As Maggie Stewart led fellow Badgers around the track in the Survivors’ Lap at University of Wisconsin’s Relay for Life event Friday, she said she had not expected to feel so empowered and like she was actually making a difference.
Stewart, a senior studying wildlife ecology, was diagnosed with a type of brain cancer last February.
After waking up on a typical Friday morning for an exam, Stewart had a strong headache and throughout the course of the day she said the pain progressed down the right side of her body.
When Stewart went to University Health Services, the doctor suggested she get an MRI so she met with her family physician the following day and was told she had a mass in her brain, she said. After receiving a biopsy, Stewart was told she had a brain tumor and since then she said she has been on a 12-cycle, six-week regiment of oral treatment.
After leading the Survivor’s Lap, Stewart spoke before the Luminaria Ceremony.
“I didn’t expect Relay to feel like you were actually fighting, I just thought it was going to be walking around a track,” Stewart said. “But once you’re here, you can tell you are making a difference.”
A record breaking turnout of 1,589 Badgers gathered Friday at the event to honor cancer survivors, remember lost loved ones and fight back against the disease.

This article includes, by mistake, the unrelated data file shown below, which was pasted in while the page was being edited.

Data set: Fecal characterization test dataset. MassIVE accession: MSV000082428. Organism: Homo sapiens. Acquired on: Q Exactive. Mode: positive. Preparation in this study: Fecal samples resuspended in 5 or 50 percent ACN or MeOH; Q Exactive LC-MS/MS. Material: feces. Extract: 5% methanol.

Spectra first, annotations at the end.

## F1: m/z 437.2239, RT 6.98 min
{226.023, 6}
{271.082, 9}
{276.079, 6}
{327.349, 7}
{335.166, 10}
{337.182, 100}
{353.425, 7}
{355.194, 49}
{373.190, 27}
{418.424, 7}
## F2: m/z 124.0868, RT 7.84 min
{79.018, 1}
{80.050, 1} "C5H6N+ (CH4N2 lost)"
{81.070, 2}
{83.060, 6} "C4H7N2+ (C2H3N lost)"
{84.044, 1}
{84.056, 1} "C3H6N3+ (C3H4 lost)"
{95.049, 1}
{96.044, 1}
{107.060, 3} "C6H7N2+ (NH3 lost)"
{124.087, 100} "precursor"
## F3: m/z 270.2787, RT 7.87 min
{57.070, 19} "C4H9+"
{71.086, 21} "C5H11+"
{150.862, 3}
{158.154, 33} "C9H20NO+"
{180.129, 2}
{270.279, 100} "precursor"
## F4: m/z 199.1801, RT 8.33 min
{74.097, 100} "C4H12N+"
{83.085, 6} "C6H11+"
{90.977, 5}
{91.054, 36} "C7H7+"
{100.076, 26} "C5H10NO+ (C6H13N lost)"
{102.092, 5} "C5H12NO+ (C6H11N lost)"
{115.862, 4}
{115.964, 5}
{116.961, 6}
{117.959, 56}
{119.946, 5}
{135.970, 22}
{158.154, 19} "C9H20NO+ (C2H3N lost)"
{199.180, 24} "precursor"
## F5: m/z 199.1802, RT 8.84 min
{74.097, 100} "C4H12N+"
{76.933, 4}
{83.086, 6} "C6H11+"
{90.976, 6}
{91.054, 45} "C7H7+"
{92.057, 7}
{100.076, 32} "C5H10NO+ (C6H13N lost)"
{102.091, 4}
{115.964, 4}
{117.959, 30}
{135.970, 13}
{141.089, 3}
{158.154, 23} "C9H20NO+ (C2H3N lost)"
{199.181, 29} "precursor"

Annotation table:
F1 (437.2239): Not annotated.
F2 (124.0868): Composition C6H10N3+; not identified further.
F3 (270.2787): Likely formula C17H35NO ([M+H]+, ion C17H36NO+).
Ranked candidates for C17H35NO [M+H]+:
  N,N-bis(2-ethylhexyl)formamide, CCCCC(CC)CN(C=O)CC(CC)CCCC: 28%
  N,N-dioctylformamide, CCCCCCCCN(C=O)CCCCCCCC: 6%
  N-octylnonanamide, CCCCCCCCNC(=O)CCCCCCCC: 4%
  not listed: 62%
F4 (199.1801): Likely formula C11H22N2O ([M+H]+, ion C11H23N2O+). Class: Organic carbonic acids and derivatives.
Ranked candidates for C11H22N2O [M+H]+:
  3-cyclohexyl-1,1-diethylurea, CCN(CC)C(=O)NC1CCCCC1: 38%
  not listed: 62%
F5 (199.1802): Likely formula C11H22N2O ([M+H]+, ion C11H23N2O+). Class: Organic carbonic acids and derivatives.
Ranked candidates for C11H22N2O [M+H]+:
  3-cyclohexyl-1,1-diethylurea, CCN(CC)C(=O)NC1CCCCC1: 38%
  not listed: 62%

The event was held at the Camp Randall Memorial Sports Center and was organized by the UW chapter of Colleges Against Cancer. A total of 170 teams raised $151,629 for the American Cancer Society, Caitlin DeVos, senior advisor for UW’s Colleges Against Cancer’s leadership team, said.
Relay For Life is an overnight community fundraising walk where teams can set up camp around a track and take turns taking laps to raise money for cancer research, its website said.
“No matter what our experience with cancer has been, we all share the hope that we will one day live in a world where our children, and their children, will never have to hear the words, ‘You have cancer,’” a CAC member said at the event.
According to the American Cancer Society, cancer remains the most common cause of death in the United States, accounting for nearly one of every four deaths nationwide.
In June, Stewart was able to continue her studies at UW, and she plans to graduate next December. She said she was overwhelmed by the way her support system grew after she was diagnosed, both back at home and in Madison.
DeVos is a close friend to her and Stewart said she “still tears up” because DeVos named her Relay team “Strides for Maggie” in support of her battle with the disease.
Since the group began in 2001, DeVos said the Madison chapter of CAC has raised more than $1 million in total toward cancer research.
“Cancer makes you feel helpless. Relay For Life leaves you feeling empowered,” DeVos said.